Could Ohio Really Get $375 Million from Recreational Weed? Research Says Yes

Ohio State University's study arrives just in time for stoners' favorite holiday.

click to enlarge With all the taxes it could help Ohio collect, weed is basically patriotic. - Photo: Toan Nguyen, Unsplash
Photo: Toan Nguyen, Unsplash
With all the taxes it could help Ohio collect, weed is basically patriotic.

Recreational marijuana in Ohio could mean up to $375 million in annual tax revenue for the state, according to new research from Ohio State University.

The study, released just in time for America’s annual, informal marijuana celebration day Wednesday, uses tax estimates from an initiated statute effort to legalize marijuana in the state, possibly via the November 2022 ballot.

The study pairs tax rates (10% in addition to Ohio’s 5.75% state sales tax) from the organizers’ proposal, population growth estimates, and year-over-year revenue data from six other states (Michigan, Illinois, Nevada, Oregon, Washington and Colorado) with recreational programs to make projections for Ohio.

Depending on the bullishness of growth estimates and product pricing, the researchers estimated the state will earn somewhere between $276 million to $375 million by the fifth year of operation.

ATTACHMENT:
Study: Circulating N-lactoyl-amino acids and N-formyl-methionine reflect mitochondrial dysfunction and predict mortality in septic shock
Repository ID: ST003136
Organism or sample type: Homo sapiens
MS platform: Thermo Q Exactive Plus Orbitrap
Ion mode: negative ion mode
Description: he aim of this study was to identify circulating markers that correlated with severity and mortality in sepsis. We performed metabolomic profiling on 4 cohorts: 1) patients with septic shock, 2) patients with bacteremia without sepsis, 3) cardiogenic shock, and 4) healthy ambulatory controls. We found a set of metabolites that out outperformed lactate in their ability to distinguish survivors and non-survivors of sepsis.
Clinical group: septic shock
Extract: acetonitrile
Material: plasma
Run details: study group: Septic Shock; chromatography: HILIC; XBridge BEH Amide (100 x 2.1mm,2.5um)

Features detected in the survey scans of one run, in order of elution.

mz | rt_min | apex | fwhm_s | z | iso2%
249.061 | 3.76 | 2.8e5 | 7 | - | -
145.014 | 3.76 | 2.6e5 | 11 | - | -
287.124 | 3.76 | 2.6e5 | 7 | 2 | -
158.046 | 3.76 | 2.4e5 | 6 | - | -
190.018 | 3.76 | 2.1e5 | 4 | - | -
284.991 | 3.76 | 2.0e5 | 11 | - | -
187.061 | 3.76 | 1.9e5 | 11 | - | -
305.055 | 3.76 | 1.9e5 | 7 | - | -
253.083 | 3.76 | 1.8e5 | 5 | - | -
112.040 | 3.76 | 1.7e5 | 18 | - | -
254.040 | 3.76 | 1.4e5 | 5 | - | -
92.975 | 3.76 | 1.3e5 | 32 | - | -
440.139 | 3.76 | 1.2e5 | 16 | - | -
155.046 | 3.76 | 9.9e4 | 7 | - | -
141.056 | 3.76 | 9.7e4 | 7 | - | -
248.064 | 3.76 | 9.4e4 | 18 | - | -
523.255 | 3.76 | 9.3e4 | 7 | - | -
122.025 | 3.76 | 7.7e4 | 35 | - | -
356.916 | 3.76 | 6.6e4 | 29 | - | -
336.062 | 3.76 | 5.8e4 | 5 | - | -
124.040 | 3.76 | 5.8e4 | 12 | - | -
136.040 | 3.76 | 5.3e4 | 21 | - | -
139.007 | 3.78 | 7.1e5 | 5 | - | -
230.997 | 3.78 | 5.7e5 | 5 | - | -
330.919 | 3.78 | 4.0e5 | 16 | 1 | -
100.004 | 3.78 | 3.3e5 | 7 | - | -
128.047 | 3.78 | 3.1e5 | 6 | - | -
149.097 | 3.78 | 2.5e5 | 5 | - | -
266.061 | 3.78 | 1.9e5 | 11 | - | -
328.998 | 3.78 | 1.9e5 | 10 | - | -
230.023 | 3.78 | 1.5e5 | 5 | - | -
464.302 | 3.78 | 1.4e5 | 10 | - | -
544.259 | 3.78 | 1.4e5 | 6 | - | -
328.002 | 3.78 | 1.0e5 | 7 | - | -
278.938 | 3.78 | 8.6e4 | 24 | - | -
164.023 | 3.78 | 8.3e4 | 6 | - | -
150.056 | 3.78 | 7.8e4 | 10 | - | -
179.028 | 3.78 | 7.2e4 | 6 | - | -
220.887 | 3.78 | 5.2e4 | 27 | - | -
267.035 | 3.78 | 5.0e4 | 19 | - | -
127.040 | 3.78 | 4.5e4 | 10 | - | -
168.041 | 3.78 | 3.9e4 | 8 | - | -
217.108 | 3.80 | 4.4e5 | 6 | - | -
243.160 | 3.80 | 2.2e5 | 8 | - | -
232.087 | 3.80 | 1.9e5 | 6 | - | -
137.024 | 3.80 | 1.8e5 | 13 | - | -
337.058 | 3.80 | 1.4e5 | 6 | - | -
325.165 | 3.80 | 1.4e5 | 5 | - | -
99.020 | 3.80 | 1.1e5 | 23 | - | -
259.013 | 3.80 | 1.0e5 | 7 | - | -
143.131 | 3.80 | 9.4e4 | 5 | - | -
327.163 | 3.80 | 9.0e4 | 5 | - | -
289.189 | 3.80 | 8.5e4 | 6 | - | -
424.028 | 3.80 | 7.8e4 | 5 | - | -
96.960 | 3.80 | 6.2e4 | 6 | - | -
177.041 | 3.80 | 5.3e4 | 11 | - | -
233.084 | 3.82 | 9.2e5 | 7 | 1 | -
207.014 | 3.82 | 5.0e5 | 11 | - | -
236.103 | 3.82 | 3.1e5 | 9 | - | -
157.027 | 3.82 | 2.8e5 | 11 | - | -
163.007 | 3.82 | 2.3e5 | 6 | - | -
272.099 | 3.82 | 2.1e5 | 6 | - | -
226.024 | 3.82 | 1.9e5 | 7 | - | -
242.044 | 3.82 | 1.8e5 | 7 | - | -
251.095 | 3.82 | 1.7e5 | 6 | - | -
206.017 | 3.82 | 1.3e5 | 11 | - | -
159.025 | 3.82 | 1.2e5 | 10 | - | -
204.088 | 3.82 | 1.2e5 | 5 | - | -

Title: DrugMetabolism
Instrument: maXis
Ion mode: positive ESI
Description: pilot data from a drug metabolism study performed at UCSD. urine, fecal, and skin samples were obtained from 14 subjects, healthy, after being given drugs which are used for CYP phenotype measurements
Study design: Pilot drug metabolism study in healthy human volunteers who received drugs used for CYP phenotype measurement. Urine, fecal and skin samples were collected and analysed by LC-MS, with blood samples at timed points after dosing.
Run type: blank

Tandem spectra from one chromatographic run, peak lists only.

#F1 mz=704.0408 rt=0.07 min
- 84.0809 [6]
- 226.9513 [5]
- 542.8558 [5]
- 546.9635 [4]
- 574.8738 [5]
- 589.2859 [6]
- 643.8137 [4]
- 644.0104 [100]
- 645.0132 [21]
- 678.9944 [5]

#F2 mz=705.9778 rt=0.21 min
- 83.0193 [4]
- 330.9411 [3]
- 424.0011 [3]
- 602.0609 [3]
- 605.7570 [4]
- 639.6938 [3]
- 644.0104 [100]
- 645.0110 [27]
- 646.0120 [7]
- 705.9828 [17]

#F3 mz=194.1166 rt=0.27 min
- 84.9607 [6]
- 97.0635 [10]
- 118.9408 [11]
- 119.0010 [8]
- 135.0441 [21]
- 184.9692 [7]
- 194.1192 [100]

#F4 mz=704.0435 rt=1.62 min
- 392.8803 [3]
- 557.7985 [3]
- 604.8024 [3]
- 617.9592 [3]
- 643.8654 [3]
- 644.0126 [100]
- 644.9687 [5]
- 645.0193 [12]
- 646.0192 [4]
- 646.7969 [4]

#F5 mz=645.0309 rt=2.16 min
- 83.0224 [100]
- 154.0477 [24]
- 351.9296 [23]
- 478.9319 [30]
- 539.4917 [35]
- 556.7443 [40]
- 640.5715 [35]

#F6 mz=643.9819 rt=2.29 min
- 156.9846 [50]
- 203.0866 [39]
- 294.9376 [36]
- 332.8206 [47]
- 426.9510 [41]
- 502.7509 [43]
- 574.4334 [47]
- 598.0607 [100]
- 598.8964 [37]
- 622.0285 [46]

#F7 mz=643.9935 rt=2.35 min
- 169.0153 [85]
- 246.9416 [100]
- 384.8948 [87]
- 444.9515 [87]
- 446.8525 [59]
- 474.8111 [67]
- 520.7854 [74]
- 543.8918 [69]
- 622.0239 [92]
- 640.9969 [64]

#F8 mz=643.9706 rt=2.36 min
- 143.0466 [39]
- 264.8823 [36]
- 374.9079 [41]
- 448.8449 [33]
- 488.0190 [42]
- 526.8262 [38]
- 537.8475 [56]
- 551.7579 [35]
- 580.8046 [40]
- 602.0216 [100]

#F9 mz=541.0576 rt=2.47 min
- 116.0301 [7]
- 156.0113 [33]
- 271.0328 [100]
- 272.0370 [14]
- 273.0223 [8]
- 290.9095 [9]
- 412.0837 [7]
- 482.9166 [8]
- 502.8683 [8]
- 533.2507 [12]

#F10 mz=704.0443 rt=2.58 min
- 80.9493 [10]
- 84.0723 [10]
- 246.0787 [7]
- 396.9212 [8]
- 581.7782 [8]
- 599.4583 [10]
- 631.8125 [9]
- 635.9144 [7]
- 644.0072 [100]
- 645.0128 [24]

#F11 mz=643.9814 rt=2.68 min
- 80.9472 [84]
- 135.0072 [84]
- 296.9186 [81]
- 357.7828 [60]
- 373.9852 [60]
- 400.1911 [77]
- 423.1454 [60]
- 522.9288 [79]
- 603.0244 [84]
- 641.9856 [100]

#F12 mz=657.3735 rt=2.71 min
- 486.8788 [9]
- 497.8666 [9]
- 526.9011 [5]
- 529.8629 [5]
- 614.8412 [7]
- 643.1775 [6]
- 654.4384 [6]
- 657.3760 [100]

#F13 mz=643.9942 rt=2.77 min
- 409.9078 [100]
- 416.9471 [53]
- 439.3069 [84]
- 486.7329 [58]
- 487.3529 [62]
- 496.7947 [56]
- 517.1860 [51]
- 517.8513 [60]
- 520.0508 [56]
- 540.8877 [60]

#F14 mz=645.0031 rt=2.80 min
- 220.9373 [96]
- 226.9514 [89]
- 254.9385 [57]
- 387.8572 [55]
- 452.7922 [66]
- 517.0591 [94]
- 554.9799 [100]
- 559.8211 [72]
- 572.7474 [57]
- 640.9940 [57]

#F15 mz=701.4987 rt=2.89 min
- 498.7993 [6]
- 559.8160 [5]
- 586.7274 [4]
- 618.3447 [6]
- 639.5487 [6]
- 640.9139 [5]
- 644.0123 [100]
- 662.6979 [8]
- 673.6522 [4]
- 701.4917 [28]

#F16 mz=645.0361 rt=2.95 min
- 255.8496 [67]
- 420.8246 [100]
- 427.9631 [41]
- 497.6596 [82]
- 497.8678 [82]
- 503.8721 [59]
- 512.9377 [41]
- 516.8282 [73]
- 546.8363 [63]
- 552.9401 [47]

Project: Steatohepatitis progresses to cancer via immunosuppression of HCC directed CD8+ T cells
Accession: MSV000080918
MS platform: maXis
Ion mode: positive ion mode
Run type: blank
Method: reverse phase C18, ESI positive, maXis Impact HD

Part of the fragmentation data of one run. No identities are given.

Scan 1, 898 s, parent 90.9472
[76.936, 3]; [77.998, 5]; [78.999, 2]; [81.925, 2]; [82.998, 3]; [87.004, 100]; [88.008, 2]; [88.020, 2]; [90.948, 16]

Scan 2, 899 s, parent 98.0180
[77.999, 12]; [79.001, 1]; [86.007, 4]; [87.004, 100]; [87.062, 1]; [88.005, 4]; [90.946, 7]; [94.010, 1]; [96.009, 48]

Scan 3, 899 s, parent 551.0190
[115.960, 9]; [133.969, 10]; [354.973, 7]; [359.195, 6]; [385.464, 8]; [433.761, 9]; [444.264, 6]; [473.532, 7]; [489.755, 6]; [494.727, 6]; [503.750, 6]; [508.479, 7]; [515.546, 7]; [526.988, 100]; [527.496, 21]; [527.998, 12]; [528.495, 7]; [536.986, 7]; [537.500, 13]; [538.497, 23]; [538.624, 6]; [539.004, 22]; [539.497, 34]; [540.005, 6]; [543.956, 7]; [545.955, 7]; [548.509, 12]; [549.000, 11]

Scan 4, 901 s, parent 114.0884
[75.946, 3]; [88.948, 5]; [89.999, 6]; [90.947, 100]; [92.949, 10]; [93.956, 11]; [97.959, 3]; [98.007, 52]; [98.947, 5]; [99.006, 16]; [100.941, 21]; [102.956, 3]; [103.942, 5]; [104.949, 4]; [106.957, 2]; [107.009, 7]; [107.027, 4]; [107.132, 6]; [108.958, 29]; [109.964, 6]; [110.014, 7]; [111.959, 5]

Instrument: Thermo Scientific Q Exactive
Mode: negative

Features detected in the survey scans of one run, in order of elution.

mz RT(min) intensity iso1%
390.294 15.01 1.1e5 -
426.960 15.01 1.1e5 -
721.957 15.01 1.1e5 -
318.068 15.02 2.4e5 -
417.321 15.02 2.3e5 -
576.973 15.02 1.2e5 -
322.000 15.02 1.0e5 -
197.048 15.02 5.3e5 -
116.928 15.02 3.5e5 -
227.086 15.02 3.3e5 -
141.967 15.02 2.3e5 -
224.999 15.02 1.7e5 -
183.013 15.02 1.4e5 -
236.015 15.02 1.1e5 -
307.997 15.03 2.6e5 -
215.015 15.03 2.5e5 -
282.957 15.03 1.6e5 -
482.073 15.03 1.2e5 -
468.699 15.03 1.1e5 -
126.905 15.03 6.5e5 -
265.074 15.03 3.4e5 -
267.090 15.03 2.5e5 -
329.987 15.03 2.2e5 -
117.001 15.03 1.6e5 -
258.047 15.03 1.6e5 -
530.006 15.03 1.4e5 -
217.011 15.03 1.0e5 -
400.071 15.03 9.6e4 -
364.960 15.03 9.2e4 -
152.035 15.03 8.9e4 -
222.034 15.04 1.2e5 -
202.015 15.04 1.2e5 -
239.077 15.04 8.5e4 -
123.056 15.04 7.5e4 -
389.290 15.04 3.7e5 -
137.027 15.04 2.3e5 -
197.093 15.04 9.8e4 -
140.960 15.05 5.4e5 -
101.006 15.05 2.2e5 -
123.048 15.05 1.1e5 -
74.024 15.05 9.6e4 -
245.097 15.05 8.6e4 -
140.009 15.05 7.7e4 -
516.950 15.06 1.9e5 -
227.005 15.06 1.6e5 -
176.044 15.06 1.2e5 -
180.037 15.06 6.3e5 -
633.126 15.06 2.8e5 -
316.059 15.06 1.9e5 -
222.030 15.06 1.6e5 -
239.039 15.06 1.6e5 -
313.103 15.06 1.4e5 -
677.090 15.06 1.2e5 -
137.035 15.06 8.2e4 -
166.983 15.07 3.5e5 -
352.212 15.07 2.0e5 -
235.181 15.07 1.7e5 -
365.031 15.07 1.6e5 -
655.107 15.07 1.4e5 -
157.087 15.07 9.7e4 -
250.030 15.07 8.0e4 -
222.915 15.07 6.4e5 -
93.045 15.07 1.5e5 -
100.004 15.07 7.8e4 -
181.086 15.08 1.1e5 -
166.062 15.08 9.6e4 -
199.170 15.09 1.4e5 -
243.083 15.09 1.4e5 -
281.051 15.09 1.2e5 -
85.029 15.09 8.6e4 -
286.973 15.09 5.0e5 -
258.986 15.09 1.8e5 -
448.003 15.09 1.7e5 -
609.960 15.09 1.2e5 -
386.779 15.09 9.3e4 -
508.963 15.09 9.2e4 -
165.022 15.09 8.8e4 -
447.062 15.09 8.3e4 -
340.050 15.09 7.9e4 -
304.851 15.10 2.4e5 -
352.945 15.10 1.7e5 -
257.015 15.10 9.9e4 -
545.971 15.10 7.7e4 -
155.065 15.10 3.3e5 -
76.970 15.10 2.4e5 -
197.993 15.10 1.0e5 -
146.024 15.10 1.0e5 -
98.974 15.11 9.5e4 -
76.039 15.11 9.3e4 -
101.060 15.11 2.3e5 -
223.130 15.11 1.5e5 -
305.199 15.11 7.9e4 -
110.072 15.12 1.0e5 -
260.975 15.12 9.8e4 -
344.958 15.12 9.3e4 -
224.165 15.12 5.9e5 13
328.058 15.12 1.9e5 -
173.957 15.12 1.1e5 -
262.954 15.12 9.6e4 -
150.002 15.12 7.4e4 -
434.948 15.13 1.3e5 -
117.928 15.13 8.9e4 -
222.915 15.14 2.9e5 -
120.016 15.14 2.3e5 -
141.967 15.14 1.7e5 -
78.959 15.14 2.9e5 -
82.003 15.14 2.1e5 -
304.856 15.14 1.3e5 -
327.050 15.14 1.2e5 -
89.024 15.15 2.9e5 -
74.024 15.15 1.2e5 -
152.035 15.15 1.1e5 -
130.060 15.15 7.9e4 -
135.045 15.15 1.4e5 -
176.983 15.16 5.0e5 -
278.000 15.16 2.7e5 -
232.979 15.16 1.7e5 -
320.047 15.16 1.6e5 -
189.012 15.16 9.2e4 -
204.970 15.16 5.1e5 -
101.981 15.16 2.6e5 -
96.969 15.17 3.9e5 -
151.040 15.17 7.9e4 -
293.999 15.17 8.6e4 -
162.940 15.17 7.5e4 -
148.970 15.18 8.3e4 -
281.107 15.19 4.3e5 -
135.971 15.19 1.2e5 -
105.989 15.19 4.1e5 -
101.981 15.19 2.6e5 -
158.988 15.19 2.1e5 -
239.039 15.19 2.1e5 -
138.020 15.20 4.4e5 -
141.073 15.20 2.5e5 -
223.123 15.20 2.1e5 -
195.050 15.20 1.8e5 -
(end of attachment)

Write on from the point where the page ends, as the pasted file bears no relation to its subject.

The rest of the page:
“Whatever tax structure is adopted, our analysis suggests it is reasonable to predict that Ohio would collect hundreds of millions in annual cannabis tax revenues from a mature adult-use cannabis market,” the researchers, from OSU’s Drug Enforcement and Policy Center concluded. “But the amount of tax revenue collected would likely still represent a small percentage of Ohio’s $60+ billion annual budget.”

click to enlarge Ohio could reap the tax benefits of legalizing marijuana. - Photo: Ohio State University Drug Enforcement and Policy Center, via Ohio Capital Journal
Photo: Ohio State University Drug Enforcement and Policy Center, via Ohio Capital Journal
Ohio could reap the tax benefits of legalizing marijuana.

The study notes its limitations — it calls its analysis a “best guess” based on consumption patterns, price, tax structure, program rollout, regulatory hiccups and others.

Organizers gathered about 133,000 signatures to force state lawmakers, over the course of about four months ending in late May, to consider their proposed legislation to legalize the drug for adult sales and use. If lawmakers decline to pass the proposal, the organizers must gather the same amount of signatures again and then can place the issue on the general election ballot in November.

Other legislative efforts to legalize recreational marijuana have failed, and top Republicans signaled opposition to the initiated statute earlier this year.

As of November 2021, recreational marijuana is legal in 18 states, according to the National Conference of State Legislatures.

You can read the study here.

This story was originally published by the Ohio Capital Journal and is republished here with permission.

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